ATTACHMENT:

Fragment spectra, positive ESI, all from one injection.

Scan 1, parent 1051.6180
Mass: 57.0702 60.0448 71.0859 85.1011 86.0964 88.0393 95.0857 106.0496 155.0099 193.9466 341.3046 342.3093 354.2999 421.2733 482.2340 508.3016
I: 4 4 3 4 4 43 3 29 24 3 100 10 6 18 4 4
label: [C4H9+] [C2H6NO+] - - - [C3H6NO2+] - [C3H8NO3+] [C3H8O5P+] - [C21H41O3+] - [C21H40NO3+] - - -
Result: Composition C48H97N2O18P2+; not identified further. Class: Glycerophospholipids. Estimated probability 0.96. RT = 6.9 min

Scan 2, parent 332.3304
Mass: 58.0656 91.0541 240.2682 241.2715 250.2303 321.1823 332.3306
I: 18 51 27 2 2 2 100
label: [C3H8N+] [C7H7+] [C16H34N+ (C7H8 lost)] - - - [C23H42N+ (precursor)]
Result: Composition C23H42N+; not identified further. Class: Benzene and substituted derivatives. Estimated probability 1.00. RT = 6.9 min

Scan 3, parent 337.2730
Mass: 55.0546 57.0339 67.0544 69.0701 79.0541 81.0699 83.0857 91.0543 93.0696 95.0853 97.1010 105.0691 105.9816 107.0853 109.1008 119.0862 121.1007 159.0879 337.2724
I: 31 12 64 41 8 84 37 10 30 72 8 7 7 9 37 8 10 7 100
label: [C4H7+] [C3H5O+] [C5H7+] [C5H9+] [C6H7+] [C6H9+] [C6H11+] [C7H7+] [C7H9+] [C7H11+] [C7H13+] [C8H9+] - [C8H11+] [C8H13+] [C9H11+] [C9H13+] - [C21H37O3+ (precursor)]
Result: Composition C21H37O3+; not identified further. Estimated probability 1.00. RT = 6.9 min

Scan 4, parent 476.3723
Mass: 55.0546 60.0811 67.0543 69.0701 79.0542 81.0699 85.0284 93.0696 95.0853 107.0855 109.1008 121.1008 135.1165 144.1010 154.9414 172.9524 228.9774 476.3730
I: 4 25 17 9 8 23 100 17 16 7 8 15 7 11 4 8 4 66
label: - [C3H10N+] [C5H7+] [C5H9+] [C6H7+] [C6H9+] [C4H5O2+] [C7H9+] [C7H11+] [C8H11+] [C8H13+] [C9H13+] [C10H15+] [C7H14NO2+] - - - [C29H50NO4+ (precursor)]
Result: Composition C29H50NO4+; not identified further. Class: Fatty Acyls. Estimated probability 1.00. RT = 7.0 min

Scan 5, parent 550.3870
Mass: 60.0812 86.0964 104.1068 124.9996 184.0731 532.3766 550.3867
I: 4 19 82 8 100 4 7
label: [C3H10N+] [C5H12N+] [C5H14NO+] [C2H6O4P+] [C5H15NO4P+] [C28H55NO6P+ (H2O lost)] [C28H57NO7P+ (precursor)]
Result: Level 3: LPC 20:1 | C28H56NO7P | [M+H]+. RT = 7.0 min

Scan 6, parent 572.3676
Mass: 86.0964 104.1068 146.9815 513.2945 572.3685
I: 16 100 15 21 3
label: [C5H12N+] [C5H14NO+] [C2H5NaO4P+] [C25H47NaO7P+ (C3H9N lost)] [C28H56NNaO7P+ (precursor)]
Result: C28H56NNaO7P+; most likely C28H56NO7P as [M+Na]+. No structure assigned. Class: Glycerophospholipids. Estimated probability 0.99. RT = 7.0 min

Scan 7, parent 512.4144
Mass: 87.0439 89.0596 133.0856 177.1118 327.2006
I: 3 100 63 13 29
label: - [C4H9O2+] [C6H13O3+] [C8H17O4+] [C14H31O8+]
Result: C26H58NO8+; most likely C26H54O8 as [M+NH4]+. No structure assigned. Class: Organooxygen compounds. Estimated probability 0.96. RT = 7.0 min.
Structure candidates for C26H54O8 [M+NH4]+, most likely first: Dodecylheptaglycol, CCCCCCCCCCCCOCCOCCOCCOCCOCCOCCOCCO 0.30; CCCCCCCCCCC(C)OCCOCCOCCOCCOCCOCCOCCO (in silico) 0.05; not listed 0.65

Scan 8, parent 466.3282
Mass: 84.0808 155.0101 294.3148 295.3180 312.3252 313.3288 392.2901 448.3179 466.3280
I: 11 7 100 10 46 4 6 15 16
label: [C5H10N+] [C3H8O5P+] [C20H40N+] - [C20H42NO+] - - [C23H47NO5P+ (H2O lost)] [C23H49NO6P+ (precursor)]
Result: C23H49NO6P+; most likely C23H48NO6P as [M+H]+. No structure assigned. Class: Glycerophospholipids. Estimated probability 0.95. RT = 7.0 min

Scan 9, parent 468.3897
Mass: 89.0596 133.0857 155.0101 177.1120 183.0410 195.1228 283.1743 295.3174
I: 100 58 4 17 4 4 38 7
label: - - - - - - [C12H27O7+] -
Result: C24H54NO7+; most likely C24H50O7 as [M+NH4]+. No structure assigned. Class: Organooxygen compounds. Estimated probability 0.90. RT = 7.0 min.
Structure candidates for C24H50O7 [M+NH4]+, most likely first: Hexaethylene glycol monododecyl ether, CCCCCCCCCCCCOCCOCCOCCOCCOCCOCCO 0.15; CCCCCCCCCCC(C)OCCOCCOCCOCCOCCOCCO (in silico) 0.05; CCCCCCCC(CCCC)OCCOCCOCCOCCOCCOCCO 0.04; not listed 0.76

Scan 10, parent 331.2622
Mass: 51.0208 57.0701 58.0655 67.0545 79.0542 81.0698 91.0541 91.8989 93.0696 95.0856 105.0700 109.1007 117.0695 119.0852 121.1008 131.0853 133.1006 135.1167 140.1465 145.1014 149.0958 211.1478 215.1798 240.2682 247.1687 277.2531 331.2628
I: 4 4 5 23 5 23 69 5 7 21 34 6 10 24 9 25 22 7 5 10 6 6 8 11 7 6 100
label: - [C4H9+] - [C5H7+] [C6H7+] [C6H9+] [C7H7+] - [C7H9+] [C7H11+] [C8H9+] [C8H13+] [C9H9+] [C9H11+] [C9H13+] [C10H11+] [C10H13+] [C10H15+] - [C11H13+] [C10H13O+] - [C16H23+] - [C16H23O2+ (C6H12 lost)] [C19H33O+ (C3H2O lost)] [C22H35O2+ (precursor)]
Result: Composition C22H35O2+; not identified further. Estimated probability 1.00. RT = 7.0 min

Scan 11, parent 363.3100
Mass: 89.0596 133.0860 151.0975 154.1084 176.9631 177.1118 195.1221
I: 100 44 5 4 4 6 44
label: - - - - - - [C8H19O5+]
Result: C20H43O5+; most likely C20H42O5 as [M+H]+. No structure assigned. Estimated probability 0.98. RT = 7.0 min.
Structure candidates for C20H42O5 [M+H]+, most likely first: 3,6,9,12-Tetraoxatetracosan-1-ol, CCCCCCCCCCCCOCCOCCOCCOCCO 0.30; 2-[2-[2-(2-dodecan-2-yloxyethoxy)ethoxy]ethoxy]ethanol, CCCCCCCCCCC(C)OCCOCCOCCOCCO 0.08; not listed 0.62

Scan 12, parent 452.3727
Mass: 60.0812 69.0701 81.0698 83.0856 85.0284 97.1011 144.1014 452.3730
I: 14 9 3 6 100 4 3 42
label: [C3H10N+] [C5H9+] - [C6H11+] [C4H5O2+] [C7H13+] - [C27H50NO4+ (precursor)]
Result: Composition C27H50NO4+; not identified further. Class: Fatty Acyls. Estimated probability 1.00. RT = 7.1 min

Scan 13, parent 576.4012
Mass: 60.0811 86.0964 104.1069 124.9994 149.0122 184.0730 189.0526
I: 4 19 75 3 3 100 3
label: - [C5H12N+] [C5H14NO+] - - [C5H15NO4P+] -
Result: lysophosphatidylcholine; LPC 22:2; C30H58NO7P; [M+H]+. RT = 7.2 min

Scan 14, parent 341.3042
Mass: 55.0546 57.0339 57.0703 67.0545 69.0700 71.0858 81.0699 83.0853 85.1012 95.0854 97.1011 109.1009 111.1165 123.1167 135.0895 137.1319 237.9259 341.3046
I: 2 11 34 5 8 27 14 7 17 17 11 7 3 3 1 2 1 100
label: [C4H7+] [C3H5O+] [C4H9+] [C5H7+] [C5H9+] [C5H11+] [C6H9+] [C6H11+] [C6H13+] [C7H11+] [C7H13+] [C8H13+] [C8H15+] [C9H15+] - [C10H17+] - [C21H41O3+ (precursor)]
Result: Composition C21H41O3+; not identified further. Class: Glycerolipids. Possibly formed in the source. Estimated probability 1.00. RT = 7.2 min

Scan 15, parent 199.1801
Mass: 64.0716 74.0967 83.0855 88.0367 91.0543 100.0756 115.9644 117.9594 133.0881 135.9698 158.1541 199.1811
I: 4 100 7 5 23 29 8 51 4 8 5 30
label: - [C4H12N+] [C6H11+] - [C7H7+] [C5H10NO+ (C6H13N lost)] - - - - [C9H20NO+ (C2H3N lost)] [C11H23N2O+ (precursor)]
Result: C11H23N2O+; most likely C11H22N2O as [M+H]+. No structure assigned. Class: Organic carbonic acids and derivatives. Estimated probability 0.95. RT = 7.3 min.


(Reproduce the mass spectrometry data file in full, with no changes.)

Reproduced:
Fragment spectra, positive ESI, all from one injection.

Scan 1, parent 1051.6180
Mass: 57.0702 60.0448 71.0859 85.1011 86.0964 88.0393 95.0857 106.0496 155.0099 193.9466 341.3046 342.3093 354.2999 421.2733 482.2340 508.3016
I: 4 4 3 4 4 43 3 29 24 3 100 10 6 18 4 4
label: [C4H9+] [C2H6NO+] - - - [C3H6NO2+] - [C3H8NO3+] [C3H8O5P+] - [C21H41O3+] - [C21H40NO3+] - - -
Result: Composition C48H97N2O18P2+; not identified further. Class: Glycerophospholipids. Estimated probability 0.96. RT = 6.9 min

Scan 2, parent 332.3304
Mass: 58.0656 91.0541 240.2682 241.2715 250.2303 321.1823 332.3306
I: 18 51 27 2 2 2 100
label: [C3H8N+] [C7H7+] [C16H34N+ (C7H8 lost)] - - - [C23H42N+ (precursor)]
Result: Composition C23H42N+; not identified further. Class: Benzene and substituted derivatives. Estimated probability 1.00. RT = 6.9 min

Scan 3, parent 337.2730
Mass: 55.0546 57.0339 67.0544 69.0701 79.0541 81.0699 83.0857 91.0543 93.0696 95.0853 97.1010 105.0691 105.9816 107.0853 109.1008 119.0862 121.1007 159.0879 337.2724
I: 31 12 64 41 8 84 37 10 30 72 8 7 7 9 37 8 10 7 100
label: [C4H7+] [C3H5O+] [C5H7+] [C5H9+] [C6H7+] [C6H9+] [C6H11+] [C7H7+] [C7H9+] [C7H11+] [C7H13+] [C8H9+] - [C8H11+] [C8H13+] [C9H11+] [C9H13+] - [C21H37O3+ (precursor)]
Result: Composition C21H37O3+; not identified further. Estimated probability 1.00. RT = 6.9 min

Scan 4, parent 476.3723
Mass: 55.0546 60.0811 67.0543 69.0701 79.0542 81.0699 85.0284 93.0696 95.0853 107.0855 109.1008 121.1008 135.1165 144.1010 154.9414 172.9524 228.9774 476.3730
I: 4 25 17 9 8 23 100 17 16 7 8 15 7 11 4 8 4 66
label: - [C3H10N+] [C5H7+] [C5H9+] [C6H7+] [C6H9+] [C4H5O2+] [C7H9+] [C7H11+] [C8H11+] [C8H13+] [C9H13+] [C10H15+] [C7H14NO2+] - - - [C29H50NO4+ (precursor)]
Result: Composition C29H50NO4+; not identified further. Class: Fatty Acyls. Estimated probability 1.00. RT = 7.0 min

Scan 5, parent 550.3870
Mass: 60.0812 86.0964 104.1068 124.9996 184.0731 532.3766 550.3867
I: 4 19 82 8 100 4 7
label: [C3H10N+] [C5H12N+] [C5H14NO+] [C2H6O4P+] [C5H15NO4P+] [C28H55NO6P+ (H2O lost)] [C28H57NO7P+ (precursor)]
Result: Level 3: LPC 20:1 | C28H56NO7P | [M+H]+. RT = 7.0 min

Scan 6, parent 572.3676
Mass: 86.0964 104.1068 146.9815 513.2945 572.3685
I: 16 100 15 21 3
label: [C5H12N+] [C5H14NO+] [C2H5NaO4P+] [C25H47NaO7P+ (C3H9N lost)] [C28H56NNaO7P+ (precursor)]
Result: C28H56NNaO7P+; most likely C28H56NO7P as [M+Na]+. No structure assigned. Class: Glycerophospholipids. Estimated probability 0.99. RT = 7.0 min

Scan 7, parent 512.4144
Mass: 87.0439 89.0596 133.0856 177.1118 327.2006
I: 3 100 63 13 29
label: - [C4H9O2+] [C6H13O3+] [C8H17O4+] [C14H31O8+]
Result: C26H58NO8+; most likely C26H54O8 as [M+NH4]+. No structure assigned. Class: Organooxygen compounds. Estimated probability 0.96. RT = 7.0 min.
Structure candidates for C26H54O8 [M+NH4]+, most likely first: Dodecylheptaglycol, CCCCCCCCCCCCOCCOCCOCCOCCOCCOCCOCCO 0.30; CCCCCCCCCCC(C)OCCOCCOCCOCCOCCOCCOCCO (in silico) 0.05; not listed 0.65

Scan 8, parent 466.3282
Mass: 84.0808 155.0101 294.3148 295.3180 312.3252 313.3288 392.2901 448.3179 466.3280
I: 11 7 100 10 46 4 6 15 16
label: [C5H10N+] [C3H8O5P+] [C20H40N+] - [C20H42NO+] - - [C23H47NO5P+ (H2O lost)] [C23H49NO6P+ (precursor)]
Result: C23H49NO6P+; most likely C23H48NO6P as [M+H]+. No structure assigned. Class: Glycerophospholipids. Estimated probability 0.95. RT = 7.0 min

Scan 9, parent 468.3897
Mass: 89.0596 133.0857 155.0101 177.1120 183.0410 195.1228 283.1743 295.3174
I: 100 58 4 17 4 4 38 7
label: - - - - - - [C12H27O7+] -
Result: C24H54NO7+; most likely C24H50O7 as [M+NH4]+. No structure assigned. Class: Organooxygen compounds. Estimated probability 0.90. RT = 7.0 min.
Structure candidates for C24H50O7 [M+NH4]+, most likely first: Hexaethylene glycol monododecyl ether, CCCCCCCCCCCCOCCOCCOCCOCCOCCOCCO 0.15; CCCCCCCCCCC(C)OCCOCCOCCOCCOCCOCCO (in silico) 0.05; CCCCCCCC(CCCC)OCCOCCOCCOCCOCCOCCO 0.04; not listed 0.76

Scan 10, parent 331.2622
Mass: 51.0208 57.0701 58.0655 67.0545 79.0542 81.0698 91.0541 91.8989 93.0696 95.0856 105.0700 109.1007 117.0695 119.0852 121.1008 131.0853 133.1006 135.1167 140.1465 145.1014 149.0958 211.1478 215.1798 240.2682 247.1687 277.2531 331.2628
I: 4 4 5 23 5 23 69 5 7 21 34 6 10 24 9 25 22 7 5 10 6 6 8 11 7 6 100
label: - [C4H9+] - [C5H7+] [C6H7+] [C6H9+] [C7H7+] - [C7H9+] [C7H11+] [C8H9+] [C8H13+] [C9H9+] [C9H11+] [C9H13+] [C10H11+] [C10H13+] [C10H15+] - [C11H13+] [C10H13O+] - [C16H23+] - [C16H23O2+ (C6H12 lost)] [C19H33O+ (C3H2O lost)] [C22H35O2+ (precursor)]
Result: Composition C22H35O2+; not identified further. Estimated probability 1.00. RT = 7.0 min

Scan 11, parent 363.3100
Mass: 89.0596 133.0860 151.0975 154.1084 176.9631 177.1118 195.1221
I: 100 44 5 4 4 6 44
label: - - - - - - [C8H19O5+]
Result: C20H43O5+; most likely C20H42O5 as [M+H]+. No structure assigned. Estimated probability 0.98. RT = 7.0 min.
Structure candidates for C20H42O5 [M+H]+, most likely first: 3,6,9,12-Tetraoxatetracosan-1-ol, CCCCCCCCCCCCOCCOCCOCCOCCO 0.30; 2-[2-[2-(2-dodecan-2-yloxyethoxy)ethoxy]ethoxy]ethanol, CCCCCCCCCCC(C)OCCOCCOCCOCCO 0.08; not listed 0.62

Scan 12, parent 452.3727
Mass: 60.0812 69.0701 81.0698 83.0856 85.0284 97.1011 144.1014 452.3730
I: 14 9 3 6 100 4 3 42
label: [C3H10N+] [C5H9+] - [C6H11+] [C4H5O2+] [C7H13+] - [C27H50NO4+ (precursor)]
Result: Composition C27H50NO4+; not identified further. Class: Fatty Acyls. Estimated probability 1.00. RT = 7.1 min

Scan 13, parent 576.4012
Mass: 60.0811 86.0964 104.1069 124.9994 149.0122 184.0730 189.0526
I: 4 19 75 3 3 100 3
label: - [C5H12N+] [C5H14NO+] - - [C5H15NO4P+] -
Result: lysophosphatidylcholine; LPC 22:2; C30H58NO7P; [M+H]+. RT = 7.2 min

Scan 14, parent 341.3042
Mass: 55.0546 57.0339 57.0703 67.0545 69.0700 71.0858 81.0699 83.0853 85.1012 95.0854 97.1011 109.1009 111.1165 123.1167 135.0895 137.1319 237.9259 341.3046
I: 2 11 34 5 8 27 14 7 17 17 11 7 3 3 1 2 1 100
label: [C4H7+] [C3H5O+] [C4H9+] [C5H7+] [C5H9+] [C5H11+] [C6H9+] [C6H11+] [C6H13+] [C7H11+] [C7H13+] [C8H13+] [C8H15+] [C9H15+] - [C10H17+] - [C21H41O3+ (precursor)]
Result: Composition C21H41O3+; not identified further. Class: Glycerolipids. Possibly formed in the source. Estimated probability 1.00. RT = 7.2 min

Scan 15, parent 199.1801
Mass: 64.0716 74.0967 83.0855 88.0367 91.0543 100.0756 115.9644 117.9594 133.0881 135.9698 158.1541 199.1811
I: 4 100 7 5 23 29 8 51 4 8 5 30
label: - [C4H12N+] [C6H11+] - [C7H7+] [C5H10NO+ (C6H13N lost)] - - - - [C9H20NO+ (C2H3N lost)] [C11H23N2O+ (precursor)]
Result: C11H23N2O+; most likely C11H22N2O as [M+H]+. No structure assigned. Class: Organic carbonic acids and derivatives. Estimated probability 0.95. RT = 7.3 min.